Thursday, April 7, 2011

Finding Yourself

In class there was much discussion as to whether Elizabeth Gilbert is selfish for leaving her husband. I was among those who said she is not selfish due to what I expected Gilbert’s outcomes of her action to be; for instance a better life full of love for herself, another person, and/or another country. Each person knows what is best for his or herself and for Gilbert it was to leave what one could call the “typical process” of finding a boyfriend, finding a house and steady income, getting married, and then what comes next? Having a baby. However, who is to say we all have to follow such a structured path? As Gilbert is thinking about her unhappiness, she writes, “Why did I feel so overwhelmed with duty, tired of being the primary breadwinner and the housekeeper and the social coordinator and the dog-walker and the wife and the soon-to-be-mother, and – somewhere in my stolen moments – a writer. . .? I don’t want to be married anymore” (11). Society constantly puts pressure on us to be dutiful, to do what is expected of us as a student, a parent, a friend, etc. When I read this quote and about Gilbert’s departure to find herself within different homelands, I began to think of “the boy” from Sons for the Return Home. The boy had a duty to his family, but was always looking for more. This also relates to Christopher Columbus and Queen Isabela of Spain Consummate their Relationship in which Columbus and Isbela are continuously looking to the unknown, wanting more. However, this straying away from duty and venturing to the unknown may in fact teach us a lot about ourselves.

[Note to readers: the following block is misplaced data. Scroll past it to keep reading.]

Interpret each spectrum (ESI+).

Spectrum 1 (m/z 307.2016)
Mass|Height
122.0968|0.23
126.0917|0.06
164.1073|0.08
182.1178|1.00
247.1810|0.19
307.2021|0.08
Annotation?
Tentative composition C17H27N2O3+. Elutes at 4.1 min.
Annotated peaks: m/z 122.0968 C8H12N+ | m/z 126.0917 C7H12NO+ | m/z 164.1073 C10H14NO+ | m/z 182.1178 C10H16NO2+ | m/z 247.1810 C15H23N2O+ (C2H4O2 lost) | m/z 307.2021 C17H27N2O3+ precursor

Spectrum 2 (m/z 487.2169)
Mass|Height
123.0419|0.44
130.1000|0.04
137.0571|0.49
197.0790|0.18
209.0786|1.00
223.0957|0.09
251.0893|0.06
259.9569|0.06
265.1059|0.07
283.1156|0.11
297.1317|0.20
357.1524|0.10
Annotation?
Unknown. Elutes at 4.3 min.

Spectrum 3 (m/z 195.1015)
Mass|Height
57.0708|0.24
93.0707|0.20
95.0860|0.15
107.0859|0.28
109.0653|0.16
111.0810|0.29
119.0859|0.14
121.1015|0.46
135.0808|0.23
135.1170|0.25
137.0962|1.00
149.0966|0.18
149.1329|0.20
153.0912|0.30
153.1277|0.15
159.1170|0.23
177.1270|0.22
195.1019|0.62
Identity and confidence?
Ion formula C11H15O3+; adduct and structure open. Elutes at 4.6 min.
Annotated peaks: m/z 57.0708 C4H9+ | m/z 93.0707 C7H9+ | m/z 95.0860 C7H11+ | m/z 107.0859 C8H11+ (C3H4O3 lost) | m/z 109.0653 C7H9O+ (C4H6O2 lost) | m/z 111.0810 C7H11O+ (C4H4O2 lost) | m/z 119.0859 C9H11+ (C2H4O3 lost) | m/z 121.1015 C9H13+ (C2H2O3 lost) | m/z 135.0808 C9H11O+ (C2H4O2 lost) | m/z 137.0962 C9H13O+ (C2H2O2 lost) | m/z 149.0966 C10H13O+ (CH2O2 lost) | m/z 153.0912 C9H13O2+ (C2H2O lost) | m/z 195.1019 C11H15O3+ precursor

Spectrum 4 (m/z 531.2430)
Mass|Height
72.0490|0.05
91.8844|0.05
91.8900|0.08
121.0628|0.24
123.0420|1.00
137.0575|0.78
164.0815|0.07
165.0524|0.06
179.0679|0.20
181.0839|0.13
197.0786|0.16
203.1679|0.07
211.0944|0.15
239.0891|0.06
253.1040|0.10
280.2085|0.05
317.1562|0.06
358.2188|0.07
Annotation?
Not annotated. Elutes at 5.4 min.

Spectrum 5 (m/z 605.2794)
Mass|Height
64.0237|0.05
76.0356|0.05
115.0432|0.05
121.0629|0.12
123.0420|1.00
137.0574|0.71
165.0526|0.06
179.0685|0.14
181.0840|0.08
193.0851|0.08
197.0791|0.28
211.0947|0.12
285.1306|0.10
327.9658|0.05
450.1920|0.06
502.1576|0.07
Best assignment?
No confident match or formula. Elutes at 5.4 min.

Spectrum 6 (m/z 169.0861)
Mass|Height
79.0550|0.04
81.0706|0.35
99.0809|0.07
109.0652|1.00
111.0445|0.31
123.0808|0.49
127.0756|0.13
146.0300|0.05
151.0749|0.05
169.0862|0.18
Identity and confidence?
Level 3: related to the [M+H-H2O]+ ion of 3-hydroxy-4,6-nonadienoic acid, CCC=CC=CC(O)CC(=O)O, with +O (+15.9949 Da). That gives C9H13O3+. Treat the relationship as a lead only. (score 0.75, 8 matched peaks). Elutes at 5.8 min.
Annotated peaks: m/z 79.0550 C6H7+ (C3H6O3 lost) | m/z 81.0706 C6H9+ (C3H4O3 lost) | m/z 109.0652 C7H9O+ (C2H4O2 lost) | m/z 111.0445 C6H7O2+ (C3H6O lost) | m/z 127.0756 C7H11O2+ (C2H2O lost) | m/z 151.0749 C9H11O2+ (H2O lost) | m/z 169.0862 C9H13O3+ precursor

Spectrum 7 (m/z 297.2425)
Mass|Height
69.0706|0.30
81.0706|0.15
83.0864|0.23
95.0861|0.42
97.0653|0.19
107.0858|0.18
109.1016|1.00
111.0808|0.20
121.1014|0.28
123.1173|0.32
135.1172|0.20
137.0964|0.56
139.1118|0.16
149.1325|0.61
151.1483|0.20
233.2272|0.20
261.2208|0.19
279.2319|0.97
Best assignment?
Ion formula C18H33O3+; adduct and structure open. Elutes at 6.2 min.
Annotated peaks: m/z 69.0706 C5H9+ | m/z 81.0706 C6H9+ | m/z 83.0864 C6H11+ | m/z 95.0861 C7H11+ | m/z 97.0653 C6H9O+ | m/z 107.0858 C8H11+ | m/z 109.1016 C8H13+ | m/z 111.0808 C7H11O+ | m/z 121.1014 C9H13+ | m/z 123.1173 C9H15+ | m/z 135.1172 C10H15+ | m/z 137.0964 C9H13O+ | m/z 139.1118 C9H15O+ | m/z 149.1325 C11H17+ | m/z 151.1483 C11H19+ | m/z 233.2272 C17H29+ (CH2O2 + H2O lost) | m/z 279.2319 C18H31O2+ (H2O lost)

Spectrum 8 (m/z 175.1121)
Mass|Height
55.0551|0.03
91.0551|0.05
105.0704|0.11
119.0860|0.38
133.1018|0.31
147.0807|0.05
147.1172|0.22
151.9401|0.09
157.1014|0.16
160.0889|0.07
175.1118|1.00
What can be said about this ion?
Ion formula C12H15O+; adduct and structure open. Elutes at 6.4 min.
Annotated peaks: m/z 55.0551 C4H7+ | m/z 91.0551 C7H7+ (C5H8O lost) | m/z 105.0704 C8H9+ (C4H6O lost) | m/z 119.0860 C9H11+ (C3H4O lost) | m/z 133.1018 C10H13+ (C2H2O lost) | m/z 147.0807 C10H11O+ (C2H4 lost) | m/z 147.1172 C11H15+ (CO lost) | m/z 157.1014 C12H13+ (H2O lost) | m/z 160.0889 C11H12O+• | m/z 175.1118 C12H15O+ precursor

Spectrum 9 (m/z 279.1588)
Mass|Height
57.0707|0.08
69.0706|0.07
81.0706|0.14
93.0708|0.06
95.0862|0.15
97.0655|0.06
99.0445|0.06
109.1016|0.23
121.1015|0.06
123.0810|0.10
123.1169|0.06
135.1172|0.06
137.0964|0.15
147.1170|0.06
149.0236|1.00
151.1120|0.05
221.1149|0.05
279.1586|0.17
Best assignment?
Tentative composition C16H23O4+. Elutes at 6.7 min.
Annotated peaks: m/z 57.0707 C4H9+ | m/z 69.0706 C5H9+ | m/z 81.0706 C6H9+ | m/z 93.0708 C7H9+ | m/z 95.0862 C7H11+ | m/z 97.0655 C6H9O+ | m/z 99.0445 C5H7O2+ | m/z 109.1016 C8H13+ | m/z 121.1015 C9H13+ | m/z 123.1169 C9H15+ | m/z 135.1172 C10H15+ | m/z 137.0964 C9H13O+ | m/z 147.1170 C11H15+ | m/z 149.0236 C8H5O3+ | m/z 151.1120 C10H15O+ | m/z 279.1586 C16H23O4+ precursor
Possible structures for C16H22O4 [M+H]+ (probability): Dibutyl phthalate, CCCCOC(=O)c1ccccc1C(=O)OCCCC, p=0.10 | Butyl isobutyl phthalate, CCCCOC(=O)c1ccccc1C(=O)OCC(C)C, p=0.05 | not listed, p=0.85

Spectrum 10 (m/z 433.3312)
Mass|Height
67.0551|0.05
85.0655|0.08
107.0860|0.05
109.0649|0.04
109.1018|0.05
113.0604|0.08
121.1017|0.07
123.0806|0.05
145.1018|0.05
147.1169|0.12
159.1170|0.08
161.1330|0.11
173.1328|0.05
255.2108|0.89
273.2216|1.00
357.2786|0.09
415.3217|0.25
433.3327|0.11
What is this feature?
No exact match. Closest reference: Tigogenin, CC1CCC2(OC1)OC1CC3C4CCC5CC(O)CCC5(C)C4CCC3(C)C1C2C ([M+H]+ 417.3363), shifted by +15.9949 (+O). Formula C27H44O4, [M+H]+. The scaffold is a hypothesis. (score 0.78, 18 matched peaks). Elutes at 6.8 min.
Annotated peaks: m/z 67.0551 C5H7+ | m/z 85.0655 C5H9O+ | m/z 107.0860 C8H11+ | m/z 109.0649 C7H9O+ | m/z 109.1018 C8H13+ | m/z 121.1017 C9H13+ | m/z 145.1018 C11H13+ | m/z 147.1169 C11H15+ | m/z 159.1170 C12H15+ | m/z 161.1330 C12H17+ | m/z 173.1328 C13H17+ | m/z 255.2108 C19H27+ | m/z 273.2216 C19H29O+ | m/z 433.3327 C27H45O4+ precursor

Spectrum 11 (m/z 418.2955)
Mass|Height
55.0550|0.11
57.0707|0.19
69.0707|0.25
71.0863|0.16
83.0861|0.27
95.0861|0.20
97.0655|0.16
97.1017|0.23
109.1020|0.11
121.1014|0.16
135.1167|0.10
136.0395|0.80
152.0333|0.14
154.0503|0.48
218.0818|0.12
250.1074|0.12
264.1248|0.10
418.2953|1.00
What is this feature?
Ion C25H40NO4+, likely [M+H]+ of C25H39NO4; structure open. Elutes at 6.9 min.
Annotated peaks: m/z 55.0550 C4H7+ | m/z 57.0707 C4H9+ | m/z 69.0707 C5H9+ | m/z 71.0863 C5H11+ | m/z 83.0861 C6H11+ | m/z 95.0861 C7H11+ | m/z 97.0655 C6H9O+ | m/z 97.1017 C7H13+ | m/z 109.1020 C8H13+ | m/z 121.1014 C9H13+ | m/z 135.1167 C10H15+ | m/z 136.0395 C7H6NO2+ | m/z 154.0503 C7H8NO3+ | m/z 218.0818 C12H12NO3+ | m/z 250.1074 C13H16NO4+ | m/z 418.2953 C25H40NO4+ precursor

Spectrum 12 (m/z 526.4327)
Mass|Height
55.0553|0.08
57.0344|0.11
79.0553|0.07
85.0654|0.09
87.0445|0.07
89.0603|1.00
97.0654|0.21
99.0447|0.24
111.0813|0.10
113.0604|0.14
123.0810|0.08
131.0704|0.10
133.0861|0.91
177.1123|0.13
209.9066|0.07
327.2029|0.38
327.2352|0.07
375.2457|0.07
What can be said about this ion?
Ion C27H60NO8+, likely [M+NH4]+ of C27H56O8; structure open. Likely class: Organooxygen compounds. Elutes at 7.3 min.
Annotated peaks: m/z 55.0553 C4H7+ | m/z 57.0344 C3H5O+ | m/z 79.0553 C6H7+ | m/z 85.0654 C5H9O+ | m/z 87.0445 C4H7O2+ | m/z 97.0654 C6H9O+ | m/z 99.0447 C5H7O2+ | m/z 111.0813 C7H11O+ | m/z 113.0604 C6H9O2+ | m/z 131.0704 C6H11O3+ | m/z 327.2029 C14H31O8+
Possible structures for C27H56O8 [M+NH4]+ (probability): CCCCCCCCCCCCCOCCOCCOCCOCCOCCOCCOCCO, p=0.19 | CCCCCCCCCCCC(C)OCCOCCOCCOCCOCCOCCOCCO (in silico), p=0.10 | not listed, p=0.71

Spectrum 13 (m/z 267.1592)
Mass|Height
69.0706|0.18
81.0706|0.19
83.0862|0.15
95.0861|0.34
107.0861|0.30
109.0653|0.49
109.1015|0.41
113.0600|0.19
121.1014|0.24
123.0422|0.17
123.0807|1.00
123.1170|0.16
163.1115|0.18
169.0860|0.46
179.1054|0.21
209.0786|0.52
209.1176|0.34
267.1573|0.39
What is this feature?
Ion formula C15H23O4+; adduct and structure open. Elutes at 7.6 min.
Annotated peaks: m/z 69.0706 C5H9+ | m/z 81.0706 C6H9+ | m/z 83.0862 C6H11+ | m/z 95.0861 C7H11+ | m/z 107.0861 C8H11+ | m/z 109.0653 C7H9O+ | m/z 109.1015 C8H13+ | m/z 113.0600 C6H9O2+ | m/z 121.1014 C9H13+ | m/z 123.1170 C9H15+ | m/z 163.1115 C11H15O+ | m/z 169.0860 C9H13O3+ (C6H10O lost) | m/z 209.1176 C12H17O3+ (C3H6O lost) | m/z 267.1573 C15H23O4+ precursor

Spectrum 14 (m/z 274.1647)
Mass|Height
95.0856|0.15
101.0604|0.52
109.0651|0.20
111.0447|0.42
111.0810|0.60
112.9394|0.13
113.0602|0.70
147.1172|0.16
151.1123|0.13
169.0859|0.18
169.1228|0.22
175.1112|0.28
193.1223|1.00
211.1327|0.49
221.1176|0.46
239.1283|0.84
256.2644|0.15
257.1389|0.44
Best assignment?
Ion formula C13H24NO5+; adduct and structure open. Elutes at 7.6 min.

The boy from Sons for the return home needed to break away from the expectations trusted upon him from his family, especially his mother. Once on the plane, he realizes that a new life is waiting for him. Gilbert needed to feel free from the pressures to become a mother when she was not ready. At times leaving a current situation is the best possible solution. Gilbert not only benefited from her life-changing journey (which I seriously want to embark on), but in the long run she is benefiting her husband. I believe it takes great courage to break away from what is expected of us, for there is much pressure on us as Americans to find the best job in order to make the most money. Gilbert writes towards the conclusion of the novel, “I think about the woman I have become lately, about the life that I am now living, and about how much I always wanted to be this person and live this life, liberated from the farce of pretending to be anyone other than myself” (329). With the weight of the world on your shoulders, you may feel as though you are losing yourself. However, with Elizabeth Gilbert in mind, although one does not need to leave the country, one should recognize the need for a break from duty/expectations, and find love within oneself, others, and/or foreign lands.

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